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These stories were published Tuesday, Dec. 21, 2004, in Vol. 4, No. 252
Jo Stuart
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Savings Unlimited high-interest operation
Milanes took time to prepare exit, report shows
By the A.M. Costa Rica staff

Savings Unlimited and fugitive financier Luis A. Milanes took in more than $7.4 million during the six months before the firm closed in 2002 from those who now accuse him.

That was one of the findings by judicial investigators who are seeking to put together an accurate summary of the finances of the high-interest firm. A scant 187 persons have filed claims against Milanes, so the amount of money collected is much higher.

Savings Unlimited employees or Milanes himself destroyed much of the company records around Nov. 22, 2002. That was the date Milanes left Costa Rica for Venezuela, according to immigration records. Milanes generally was called "the Cuban" by expats, and his firm was called "the Cubans." 

The Sección Delitos Economicos y Financieros put together the financial report that was delivered to Amelia Robinson, the lead prosecutor in the case, last month. At the same time Manuel Roldán Alvarez asked that a judicial order be sought to study a Banco Nacional transaction.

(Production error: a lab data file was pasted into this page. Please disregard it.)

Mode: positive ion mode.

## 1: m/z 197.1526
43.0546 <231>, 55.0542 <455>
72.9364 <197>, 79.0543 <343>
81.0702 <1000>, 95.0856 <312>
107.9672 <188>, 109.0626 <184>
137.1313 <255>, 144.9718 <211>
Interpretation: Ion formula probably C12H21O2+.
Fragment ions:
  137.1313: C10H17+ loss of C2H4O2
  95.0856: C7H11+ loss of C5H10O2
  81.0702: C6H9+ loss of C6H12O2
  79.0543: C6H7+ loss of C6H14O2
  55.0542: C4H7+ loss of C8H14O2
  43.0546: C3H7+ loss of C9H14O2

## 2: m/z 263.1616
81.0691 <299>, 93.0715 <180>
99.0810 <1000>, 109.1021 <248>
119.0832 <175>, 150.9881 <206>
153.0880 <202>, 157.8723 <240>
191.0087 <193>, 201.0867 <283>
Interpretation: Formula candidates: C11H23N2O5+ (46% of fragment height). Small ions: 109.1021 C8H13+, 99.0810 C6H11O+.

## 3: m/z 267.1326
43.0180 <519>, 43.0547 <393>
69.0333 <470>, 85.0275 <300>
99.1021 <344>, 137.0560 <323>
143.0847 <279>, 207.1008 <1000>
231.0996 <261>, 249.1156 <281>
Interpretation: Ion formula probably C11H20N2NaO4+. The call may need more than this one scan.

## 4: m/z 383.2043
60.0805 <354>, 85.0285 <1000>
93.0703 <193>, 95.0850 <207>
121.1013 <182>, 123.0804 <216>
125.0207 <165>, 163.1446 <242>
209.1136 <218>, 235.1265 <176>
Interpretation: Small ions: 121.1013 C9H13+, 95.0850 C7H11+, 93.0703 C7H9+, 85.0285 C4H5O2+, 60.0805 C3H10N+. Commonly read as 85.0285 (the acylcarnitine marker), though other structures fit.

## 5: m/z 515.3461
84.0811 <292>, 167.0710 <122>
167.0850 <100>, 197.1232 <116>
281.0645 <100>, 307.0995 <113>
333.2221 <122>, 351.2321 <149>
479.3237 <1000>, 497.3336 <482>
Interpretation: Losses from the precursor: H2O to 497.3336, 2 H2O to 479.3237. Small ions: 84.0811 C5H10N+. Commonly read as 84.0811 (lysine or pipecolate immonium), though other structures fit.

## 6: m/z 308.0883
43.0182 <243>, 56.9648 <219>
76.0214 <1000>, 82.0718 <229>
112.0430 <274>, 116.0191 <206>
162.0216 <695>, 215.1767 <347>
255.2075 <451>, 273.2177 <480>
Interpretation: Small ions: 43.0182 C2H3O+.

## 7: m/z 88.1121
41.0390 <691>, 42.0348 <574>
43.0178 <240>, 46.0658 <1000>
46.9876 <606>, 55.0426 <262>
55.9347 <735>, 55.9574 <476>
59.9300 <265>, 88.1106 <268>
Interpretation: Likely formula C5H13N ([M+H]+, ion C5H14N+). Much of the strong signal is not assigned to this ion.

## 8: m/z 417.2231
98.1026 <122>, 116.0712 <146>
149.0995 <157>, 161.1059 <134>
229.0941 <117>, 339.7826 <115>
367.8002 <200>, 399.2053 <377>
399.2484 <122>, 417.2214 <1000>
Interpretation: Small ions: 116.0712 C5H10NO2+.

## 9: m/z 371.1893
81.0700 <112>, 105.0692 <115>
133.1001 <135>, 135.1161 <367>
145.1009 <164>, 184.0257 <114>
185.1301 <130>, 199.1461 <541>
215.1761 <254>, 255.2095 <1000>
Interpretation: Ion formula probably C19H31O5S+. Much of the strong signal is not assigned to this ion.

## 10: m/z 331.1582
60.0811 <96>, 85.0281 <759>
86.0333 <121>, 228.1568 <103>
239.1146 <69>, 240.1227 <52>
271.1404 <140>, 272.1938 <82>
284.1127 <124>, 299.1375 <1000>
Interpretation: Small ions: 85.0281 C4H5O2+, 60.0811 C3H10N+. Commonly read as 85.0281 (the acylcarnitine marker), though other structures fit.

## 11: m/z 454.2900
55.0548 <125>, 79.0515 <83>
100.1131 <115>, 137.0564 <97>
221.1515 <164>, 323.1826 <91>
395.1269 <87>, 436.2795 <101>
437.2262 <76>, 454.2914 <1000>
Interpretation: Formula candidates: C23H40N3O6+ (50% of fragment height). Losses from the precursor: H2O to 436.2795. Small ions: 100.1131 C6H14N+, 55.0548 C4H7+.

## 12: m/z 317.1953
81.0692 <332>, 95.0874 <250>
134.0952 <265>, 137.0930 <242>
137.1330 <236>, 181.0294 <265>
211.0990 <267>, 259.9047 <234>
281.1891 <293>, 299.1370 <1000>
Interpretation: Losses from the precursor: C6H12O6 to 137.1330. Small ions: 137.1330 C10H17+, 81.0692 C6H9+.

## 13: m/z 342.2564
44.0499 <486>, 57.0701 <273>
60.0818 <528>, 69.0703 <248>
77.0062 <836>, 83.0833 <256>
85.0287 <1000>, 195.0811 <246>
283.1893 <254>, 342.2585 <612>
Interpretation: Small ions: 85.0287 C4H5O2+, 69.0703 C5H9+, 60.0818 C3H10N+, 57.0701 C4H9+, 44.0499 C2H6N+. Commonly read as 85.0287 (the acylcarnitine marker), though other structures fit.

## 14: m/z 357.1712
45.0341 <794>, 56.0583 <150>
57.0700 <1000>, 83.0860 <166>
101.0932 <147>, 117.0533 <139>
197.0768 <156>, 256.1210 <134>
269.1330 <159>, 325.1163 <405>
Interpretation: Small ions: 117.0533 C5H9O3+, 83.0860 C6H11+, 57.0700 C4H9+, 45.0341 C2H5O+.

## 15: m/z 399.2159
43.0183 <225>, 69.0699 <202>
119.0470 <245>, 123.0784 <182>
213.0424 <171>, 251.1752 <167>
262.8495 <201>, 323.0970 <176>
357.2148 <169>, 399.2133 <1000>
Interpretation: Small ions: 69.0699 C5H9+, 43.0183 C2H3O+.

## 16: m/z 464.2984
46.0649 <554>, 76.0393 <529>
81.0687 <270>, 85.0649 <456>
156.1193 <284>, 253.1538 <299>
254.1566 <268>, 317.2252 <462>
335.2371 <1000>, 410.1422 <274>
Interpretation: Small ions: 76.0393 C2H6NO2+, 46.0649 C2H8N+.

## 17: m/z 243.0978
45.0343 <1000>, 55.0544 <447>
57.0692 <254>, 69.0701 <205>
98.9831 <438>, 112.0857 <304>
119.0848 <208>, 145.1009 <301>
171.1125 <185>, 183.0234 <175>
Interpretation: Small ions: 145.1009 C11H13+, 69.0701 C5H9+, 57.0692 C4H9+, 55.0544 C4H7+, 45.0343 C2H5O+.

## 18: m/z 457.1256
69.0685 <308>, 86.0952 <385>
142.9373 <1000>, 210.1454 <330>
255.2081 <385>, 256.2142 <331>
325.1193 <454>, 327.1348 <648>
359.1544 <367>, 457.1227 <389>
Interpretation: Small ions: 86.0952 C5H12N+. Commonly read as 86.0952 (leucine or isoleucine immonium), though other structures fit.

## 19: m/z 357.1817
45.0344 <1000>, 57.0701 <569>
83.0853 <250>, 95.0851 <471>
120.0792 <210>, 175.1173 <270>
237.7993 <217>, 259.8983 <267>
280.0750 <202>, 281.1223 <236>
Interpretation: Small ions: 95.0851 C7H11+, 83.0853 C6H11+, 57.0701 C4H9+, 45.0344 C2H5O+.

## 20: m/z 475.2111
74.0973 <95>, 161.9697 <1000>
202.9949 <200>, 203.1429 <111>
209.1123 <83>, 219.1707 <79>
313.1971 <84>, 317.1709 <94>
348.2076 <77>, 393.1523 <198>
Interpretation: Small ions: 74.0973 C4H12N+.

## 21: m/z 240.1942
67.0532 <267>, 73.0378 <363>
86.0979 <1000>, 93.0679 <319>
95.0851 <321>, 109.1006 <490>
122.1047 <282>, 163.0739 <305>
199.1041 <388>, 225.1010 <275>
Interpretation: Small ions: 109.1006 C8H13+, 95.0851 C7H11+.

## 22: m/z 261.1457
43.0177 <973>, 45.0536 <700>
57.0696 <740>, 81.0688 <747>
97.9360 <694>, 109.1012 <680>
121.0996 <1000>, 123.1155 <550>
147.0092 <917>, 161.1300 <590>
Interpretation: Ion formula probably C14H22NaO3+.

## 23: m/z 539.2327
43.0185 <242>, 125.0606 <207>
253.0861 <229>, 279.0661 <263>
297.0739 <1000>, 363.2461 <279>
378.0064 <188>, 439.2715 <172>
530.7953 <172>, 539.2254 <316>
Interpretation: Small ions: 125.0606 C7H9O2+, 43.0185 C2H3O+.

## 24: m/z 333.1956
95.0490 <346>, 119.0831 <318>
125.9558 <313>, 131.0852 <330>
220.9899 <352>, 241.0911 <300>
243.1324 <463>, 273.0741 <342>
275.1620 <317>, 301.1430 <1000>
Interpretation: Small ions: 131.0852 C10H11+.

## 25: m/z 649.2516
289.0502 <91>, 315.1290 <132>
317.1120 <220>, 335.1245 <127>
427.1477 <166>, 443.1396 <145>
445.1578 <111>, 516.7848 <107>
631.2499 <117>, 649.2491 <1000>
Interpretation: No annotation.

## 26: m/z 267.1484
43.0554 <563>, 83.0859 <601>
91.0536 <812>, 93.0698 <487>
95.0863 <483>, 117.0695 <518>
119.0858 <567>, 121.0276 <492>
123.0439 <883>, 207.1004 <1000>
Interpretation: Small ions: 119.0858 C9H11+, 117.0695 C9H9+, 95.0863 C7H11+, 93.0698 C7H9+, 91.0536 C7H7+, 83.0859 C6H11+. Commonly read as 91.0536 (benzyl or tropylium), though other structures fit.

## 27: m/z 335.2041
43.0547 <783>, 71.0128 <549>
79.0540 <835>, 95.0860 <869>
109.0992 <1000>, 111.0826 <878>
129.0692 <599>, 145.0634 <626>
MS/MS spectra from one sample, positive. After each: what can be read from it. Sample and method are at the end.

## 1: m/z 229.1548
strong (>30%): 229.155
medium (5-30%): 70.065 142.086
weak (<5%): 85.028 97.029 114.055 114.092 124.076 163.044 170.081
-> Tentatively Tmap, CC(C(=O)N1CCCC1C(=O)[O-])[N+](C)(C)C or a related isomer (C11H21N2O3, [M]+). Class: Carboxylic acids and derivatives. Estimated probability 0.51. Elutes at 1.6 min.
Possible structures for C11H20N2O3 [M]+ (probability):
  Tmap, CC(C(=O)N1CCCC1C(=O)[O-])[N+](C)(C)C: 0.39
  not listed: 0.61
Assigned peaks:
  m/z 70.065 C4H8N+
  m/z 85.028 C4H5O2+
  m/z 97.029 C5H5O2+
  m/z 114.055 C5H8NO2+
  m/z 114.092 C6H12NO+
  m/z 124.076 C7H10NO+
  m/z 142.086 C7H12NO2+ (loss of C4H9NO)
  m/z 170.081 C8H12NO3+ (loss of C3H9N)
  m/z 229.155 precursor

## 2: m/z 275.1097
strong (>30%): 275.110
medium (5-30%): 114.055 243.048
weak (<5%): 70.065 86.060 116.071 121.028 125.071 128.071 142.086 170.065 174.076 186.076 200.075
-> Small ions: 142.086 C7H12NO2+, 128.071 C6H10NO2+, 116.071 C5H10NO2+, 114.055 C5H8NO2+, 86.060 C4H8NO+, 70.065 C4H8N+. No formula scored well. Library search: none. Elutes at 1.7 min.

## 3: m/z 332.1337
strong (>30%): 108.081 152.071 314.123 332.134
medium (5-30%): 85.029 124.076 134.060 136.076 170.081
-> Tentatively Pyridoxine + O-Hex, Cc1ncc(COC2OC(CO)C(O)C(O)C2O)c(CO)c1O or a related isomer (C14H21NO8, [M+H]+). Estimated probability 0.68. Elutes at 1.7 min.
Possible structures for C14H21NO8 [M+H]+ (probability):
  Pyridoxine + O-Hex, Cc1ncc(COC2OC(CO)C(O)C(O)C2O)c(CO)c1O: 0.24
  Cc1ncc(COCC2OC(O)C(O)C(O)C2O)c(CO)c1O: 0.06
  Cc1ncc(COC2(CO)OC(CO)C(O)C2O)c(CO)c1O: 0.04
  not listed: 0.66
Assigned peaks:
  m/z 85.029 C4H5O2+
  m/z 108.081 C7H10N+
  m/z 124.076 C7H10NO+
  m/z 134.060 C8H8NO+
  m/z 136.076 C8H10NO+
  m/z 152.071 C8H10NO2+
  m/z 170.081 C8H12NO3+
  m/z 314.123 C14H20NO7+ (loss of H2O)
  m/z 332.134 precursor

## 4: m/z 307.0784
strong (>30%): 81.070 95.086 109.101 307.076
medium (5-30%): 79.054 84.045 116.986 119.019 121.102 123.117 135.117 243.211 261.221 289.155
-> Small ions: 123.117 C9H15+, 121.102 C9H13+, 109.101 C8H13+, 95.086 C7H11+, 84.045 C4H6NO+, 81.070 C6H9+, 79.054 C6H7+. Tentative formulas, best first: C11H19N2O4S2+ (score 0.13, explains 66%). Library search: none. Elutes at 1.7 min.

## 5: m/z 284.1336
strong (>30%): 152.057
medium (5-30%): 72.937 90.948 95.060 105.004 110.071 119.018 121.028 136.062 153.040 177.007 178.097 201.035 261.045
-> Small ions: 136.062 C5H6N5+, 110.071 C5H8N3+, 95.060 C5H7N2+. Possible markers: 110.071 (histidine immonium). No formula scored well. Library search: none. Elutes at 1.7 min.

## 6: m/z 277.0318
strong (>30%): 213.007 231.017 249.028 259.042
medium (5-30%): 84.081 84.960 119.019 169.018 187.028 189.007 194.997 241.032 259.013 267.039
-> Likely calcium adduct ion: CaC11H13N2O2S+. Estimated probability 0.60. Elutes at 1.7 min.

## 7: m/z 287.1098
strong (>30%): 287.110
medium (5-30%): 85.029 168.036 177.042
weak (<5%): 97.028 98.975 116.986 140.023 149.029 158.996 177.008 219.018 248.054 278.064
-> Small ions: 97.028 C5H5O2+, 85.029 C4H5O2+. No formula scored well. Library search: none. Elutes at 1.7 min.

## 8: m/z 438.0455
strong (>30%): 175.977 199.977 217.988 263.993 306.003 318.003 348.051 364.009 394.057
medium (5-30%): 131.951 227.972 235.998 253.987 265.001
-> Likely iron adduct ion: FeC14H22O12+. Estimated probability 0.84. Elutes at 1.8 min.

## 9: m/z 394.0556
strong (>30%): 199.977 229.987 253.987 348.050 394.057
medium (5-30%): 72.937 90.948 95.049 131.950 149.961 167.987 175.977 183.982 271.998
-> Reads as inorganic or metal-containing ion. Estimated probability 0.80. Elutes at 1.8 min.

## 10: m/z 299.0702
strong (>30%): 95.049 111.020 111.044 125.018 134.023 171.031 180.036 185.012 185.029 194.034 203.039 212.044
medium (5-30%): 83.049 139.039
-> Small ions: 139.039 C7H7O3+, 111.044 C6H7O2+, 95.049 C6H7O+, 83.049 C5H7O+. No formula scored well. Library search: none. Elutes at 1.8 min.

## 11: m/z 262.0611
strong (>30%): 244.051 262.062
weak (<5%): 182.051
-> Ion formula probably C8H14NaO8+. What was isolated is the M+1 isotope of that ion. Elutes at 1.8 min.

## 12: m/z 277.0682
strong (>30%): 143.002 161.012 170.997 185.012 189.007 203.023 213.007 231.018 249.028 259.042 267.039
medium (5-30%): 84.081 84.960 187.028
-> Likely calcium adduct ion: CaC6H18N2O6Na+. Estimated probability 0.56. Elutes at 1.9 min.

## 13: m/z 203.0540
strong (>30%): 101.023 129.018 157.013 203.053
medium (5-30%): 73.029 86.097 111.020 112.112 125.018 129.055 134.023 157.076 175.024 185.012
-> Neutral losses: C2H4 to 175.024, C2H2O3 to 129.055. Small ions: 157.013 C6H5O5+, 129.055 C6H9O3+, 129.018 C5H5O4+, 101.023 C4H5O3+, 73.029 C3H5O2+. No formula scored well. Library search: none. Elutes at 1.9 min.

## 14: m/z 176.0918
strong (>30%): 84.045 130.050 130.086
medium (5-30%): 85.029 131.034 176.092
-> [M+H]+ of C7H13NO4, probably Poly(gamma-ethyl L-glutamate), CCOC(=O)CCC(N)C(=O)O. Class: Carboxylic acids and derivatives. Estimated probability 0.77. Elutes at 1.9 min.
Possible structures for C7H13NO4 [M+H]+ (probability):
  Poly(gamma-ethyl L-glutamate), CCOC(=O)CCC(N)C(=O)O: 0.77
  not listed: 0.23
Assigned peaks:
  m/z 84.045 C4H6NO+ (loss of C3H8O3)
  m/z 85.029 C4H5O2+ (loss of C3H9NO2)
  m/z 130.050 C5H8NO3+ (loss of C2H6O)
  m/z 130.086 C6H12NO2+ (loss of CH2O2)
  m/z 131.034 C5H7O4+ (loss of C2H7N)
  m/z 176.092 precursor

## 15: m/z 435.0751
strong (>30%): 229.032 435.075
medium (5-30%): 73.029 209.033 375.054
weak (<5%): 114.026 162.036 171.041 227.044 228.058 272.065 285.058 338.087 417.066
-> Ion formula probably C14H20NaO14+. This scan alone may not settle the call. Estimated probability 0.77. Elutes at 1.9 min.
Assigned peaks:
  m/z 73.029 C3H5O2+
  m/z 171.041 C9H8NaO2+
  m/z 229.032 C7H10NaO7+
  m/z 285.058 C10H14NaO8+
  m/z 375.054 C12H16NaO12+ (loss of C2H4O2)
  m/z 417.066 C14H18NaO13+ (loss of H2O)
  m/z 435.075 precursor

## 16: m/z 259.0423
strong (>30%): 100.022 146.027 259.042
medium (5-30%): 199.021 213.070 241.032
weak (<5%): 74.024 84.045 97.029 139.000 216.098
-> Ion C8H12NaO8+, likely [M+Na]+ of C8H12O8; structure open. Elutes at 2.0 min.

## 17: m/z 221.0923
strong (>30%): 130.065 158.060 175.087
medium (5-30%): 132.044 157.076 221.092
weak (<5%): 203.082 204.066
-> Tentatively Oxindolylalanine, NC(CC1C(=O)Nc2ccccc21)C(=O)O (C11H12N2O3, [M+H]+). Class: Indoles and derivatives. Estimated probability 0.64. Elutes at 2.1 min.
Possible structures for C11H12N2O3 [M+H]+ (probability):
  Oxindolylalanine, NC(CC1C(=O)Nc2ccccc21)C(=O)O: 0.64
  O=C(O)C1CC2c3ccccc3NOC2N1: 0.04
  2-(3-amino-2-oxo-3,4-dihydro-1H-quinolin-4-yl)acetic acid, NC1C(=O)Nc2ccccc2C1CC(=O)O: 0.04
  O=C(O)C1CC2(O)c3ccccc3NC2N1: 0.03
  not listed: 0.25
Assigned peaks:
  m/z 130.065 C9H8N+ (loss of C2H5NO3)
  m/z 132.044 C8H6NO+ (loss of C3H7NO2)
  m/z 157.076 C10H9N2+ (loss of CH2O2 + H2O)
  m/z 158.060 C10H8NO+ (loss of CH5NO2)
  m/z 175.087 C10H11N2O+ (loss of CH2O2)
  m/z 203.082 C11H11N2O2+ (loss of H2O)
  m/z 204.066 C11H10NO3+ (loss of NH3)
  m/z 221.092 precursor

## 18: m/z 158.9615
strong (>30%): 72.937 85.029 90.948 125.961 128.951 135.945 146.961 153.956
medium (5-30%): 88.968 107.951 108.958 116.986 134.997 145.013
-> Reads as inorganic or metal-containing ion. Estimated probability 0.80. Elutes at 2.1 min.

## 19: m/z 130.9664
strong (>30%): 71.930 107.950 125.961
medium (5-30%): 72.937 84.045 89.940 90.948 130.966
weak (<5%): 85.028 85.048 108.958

Roldán is head of the money laundering investigative unit of the financial section. He said that just weeks before Milanes left, Savings Unlimited purchased a bank check for nearly $500,000, and investigators need more information to find out where the money went.

The report was prefaced with the warning that a lot of the information sought by investigators, mainly from offshore banks, had not been delivered.

In addition to many local banks, Milanes and Savings Unlimited appear to have used banks in Panamá, the Bahamas, the United States and other locations. Savings Unlimited was in Edificio Colón and distinguished itself with an atmosphere that was more like a bank.

Depositors received computerized statements and did business at teller-like windows. The company paid 3 percent a month or more on deposits of $5,000 or more.